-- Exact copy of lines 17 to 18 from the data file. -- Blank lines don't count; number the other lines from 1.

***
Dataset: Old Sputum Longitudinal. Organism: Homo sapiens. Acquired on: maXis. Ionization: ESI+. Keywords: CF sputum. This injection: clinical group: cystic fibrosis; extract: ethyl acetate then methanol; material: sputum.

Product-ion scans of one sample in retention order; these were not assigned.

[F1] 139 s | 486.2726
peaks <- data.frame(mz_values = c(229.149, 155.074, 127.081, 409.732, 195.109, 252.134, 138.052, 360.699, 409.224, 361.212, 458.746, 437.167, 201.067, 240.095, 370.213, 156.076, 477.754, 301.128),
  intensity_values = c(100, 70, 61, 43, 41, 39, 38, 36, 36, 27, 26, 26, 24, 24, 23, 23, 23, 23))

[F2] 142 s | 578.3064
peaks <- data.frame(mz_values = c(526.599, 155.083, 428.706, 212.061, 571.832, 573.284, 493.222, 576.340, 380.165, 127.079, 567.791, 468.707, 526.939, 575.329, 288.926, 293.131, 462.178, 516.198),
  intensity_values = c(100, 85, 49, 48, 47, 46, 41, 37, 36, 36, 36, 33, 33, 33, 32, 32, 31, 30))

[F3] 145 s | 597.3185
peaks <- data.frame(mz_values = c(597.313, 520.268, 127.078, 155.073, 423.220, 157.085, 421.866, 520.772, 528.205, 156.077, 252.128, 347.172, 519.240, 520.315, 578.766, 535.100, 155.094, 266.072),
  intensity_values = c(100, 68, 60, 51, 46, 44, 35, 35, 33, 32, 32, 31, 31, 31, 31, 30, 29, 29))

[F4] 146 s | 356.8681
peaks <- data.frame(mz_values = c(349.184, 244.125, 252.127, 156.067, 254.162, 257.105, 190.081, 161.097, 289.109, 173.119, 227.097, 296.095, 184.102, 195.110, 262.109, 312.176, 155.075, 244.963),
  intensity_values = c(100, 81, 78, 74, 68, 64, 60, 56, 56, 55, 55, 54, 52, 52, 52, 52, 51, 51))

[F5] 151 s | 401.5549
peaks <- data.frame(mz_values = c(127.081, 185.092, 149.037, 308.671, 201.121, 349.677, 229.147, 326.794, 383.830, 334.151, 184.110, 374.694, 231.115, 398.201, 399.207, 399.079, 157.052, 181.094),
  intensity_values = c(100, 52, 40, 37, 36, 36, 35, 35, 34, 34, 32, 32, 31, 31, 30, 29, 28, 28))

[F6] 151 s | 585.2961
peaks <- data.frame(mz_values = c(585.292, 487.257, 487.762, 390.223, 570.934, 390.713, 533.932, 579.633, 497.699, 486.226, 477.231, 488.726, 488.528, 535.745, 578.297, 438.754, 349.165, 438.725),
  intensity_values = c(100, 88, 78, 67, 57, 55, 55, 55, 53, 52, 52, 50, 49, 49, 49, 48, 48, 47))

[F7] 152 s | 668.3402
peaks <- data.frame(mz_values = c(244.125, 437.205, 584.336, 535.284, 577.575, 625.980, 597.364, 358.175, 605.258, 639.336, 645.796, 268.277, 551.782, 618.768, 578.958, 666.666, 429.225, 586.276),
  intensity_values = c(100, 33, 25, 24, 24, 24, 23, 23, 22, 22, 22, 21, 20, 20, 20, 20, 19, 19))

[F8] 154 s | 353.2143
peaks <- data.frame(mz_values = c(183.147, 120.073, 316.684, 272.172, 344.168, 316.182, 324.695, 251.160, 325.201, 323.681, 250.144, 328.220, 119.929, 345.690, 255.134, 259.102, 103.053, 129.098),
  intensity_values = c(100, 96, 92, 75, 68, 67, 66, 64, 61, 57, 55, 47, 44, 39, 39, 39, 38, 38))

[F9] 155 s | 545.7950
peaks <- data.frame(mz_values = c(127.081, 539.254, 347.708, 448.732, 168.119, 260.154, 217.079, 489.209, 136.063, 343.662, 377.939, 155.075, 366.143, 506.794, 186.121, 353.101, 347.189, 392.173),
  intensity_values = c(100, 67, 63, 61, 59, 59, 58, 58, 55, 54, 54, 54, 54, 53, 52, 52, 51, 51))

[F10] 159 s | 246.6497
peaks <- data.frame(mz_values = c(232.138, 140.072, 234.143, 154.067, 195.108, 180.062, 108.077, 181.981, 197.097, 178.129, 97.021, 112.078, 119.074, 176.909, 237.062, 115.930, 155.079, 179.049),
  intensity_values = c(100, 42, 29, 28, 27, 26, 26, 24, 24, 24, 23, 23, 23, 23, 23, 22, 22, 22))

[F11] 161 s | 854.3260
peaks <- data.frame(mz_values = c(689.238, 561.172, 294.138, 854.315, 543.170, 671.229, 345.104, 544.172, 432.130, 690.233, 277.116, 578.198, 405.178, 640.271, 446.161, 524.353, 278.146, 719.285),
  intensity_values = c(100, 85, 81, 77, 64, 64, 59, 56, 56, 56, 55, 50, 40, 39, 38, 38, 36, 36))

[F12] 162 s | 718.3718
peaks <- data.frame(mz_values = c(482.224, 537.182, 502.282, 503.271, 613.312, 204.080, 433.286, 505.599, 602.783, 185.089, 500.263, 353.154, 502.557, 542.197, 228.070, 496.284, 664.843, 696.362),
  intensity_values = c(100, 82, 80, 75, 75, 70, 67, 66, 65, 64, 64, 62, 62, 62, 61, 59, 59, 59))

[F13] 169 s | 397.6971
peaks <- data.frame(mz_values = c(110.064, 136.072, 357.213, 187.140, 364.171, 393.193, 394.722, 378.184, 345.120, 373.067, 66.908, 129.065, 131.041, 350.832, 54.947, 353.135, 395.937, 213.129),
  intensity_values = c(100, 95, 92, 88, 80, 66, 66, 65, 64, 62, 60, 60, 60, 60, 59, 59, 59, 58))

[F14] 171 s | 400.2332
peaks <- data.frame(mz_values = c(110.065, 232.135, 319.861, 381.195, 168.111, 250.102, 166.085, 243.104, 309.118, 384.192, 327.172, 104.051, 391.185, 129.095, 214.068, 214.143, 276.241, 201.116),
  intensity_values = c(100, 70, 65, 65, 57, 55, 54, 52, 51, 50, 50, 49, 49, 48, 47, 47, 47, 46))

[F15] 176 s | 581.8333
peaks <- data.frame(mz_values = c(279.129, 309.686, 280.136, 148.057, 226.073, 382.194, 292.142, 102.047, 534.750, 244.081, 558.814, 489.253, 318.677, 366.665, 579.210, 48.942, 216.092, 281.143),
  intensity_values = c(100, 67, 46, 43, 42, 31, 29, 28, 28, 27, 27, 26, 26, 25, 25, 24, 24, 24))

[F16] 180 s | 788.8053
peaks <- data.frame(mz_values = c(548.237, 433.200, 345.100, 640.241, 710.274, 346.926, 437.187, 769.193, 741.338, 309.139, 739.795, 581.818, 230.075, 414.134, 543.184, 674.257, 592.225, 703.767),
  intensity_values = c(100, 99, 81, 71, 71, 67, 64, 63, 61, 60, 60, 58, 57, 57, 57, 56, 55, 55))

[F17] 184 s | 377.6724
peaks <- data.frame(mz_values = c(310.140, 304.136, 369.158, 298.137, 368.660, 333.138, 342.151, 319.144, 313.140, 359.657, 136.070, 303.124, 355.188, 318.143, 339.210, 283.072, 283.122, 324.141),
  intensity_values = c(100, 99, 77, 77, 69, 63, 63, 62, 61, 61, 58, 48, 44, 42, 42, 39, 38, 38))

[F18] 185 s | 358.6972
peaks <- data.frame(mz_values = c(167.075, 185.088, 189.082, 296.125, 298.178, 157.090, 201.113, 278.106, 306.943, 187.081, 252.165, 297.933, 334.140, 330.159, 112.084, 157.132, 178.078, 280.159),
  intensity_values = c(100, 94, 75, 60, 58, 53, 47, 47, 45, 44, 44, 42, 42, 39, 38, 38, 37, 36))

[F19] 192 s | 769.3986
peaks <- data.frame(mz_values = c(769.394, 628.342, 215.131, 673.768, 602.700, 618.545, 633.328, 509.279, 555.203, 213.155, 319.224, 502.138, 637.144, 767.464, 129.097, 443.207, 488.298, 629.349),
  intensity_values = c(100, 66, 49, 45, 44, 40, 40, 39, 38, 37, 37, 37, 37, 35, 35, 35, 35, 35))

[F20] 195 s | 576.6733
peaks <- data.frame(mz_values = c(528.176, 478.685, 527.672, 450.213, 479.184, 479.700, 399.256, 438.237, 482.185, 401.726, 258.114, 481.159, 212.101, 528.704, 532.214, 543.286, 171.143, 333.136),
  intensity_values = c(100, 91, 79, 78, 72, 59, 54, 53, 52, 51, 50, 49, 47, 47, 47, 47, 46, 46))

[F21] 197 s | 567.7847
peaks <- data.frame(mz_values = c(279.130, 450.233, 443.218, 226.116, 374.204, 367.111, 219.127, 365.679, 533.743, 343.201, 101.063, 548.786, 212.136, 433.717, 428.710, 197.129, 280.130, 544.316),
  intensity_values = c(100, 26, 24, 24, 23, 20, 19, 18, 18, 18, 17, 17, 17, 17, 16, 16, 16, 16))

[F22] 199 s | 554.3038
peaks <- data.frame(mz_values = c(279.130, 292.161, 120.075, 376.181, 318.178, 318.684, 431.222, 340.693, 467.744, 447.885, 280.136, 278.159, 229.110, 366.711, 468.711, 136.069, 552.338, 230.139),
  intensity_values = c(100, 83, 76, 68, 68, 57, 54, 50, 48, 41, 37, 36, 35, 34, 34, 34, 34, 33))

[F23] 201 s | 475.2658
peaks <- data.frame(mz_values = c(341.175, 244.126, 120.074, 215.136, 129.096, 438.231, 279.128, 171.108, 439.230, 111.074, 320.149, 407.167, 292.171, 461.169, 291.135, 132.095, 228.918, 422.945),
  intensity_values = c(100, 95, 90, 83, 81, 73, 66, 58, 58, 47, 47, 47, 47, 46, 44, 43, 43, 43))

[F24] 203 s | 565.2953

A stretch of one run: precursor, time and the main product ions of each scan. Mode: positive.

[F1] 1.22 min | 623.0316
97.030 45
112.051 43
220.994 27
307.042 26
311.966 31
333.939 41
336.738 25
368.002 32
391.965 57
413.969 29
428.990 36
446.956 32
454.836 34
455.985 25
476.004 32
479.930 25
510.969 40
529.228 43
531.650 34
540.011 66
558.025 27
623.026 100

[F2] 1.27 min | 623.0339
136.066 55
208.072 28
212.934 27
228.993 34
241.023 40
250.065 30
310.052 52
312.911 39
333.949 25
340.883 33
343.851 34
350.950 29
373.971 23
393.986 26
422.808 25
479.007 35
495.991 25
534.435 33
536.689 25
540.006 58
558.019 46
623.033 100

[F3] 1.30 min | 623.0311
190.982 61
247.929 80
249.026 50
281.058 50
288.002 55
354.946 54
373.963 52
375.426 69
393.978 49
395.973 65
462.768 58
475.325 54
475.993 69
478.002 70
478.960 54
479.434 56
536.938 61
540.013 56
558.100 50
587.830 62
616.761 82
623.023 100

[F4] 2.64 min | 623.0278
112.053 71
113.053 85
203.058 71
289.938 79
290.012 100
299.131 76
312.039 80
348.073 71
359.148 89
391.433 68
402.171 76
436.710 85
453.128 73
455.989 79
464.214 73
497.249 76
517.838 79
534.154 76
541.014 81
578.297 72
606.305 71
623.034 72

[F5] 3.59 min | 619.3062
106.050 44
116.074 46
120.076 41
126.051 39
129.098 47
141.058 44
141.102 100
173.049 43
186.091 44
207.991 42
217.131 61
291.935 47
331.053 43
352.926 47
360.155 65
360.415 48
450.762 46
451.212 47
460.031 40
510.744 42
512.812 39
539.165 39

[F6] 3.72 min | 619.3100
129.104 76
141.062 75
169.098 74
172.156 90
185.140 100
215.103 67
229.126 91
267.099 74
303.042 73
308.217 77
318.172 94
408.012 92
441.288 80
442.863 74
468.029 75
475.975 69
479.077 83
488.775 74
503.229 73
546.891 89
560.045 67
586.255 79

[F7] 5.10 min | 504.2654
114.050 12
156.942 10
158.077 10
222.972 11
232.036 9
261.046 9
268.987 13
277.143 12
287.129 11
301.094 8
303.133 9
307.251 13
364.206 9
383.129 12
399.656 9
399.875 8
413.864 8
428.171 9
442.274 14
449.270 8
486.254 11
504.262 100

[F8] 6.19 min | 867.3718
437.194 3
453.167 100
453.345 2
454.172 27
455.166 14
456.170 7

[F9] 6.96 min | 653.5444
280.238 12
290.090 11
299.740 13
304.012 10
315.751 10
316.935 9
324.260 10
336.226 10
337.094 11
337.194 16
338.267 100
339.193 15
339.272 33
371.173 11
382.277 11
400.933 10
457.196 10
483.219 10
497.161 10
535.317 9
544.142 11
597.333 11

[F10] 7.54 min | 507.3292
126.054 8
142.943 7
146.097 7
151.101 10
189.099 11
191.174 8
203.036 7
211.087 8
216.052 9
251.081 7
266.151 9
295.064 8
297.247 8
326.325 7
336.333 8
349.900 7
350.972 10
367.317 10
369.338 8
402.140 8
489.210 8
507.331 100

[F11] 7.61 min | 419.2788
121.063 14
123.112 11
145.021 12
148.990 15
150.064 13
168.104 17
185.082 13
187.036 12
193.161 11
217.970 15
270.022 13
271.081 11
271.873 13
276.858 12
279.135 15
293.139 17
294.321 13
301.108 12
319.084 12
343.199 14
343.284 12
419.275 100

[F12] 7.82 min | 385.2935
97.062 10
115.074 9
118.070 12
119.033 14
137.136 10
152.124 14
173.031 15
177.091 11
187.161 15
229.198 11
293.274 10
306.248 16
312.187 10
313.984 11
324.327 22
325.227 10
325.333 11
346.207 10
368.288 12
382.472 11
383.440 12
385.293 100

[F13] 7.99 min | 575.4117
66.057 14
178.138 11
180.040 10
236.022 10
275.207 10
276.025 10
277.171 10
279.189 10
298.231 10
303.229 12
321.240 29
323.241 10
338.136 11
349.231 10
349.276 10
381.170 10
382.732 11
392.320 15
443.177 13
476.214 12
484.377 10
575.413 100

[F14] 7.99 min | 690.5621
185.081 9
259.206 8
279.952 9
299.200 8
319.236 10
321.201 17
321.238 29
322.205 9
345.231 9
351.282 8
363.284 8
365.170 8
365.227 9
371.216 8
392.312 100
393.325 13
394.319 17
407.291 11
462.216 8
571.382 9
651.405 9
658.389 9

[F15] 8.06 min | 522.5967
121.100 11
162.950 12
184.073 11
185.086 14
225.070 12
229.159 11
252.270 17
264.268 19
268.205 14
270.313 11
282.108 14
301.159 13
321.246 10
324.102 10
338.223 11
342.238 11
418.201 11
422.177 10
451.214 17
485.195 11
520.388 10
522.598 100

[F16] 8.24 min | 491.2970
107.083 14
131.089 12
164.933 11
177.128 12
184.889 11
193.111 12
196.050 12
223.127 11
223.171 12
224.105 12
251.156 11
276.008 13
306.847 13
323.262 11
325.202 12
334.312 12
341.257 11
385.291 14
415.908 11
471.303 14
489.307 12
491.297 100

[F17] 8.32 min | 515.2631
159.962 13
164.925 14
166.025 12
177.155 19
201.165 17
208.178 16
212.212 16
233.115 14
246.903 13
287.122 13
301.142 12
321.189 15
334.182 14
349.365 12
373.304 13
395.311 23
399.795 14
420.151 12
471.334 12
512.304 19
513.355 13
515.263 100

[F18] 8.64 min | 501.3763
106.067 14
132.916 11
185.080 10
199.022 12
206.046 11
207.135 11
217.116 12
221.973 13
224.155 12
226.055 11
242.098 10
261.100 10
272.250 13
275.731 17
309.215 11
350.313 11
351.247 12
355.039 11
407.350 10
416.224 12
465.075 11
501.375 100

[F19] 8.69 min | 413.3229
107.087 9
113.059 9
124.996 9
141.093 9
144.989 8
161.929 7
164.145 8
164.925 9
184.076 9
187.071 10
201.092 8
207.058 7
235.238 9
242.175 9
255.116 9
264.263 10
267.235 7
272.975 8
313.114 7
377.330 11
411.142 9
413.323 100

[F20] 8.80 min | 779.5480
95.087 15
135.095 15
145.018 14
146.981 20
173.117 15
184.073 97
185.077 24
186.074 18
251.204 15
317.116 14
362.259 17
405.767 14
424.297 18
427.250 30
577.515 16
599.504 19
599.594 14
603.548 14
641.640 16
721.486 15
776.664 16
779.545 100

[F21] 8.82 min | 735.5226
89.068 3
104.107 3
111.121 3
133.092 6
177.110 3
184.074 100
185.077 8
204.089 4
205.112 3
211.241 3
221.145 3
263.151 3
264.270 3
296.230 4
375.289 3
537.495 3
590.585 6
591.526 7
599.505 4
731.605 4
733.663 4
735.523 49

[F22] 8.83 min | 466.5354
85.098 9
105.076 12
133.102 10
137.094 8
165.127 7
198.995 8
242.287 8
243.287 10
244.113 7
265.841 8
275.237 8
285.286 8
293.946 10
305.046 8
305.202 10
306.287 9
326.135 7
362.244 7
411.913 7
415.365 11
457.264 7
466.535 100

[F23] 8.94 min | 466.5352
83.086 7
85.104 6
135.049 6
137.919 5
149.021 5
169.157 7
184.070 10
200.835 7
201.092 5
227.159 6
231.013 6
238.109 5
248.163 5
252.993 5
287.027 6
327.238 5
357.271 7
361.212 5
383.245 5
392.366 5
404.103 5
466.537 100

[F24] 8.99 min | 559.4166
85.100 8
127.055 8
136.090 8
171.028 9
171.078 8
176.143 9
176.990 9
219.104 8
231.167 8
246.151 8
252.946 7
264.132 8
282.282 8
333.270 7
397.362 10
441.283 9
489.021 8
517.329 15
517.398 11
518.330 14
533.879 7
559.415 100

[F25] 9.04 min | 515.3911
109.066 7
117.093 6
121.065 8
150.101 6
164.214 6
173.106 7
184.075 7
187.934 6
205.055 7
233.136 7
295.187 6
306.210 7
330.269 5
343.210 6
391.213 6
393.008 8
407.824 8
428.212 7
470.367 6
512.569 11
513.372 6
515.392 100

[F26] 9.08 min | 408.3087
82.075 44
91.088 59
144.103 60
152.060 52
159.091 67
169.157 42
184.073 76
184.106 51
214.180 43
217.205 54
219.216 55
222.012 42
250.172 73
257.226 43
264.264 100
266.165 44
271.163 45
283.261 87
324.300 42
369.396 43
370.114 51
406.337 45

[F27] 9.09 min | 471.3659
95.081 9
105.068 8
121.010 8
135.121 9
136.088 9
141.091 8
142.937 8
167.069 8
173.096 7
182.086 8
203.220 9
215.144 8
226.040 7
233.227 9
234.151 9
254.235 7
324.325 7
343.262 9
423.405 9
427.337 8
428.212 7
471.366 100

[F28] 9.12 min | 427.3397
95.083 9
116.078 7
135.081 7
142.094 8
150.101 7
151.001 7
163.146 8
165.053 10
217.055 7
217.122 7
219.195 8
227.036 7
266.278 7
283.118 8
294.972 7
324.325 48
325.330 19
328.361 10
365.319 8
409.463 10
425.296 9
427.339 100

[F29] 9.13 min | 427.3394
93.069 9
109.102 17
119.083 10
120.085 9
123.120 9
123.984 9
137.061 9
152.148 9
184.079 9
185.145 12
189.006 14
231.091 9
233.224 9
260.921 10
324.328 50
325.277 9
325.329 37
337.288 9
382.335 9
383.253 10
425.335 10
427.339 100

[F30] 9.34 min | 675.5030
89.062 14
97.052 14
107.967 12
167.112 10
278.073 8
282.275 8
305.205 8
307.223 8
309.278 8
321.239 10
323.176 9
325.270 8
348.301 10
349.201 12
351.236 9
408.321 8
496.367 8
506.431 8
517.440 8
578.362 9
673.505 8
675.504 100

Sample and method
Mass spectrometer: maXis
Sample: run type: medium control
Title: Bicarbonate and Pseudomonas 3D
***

  intensity_values = c(100, 52, 40, 37, 36, 36, 35, 35, 34, 34, 32, 32, 31, 31, 30, 29, 28, 28))

[F6] 151 s | 585.2961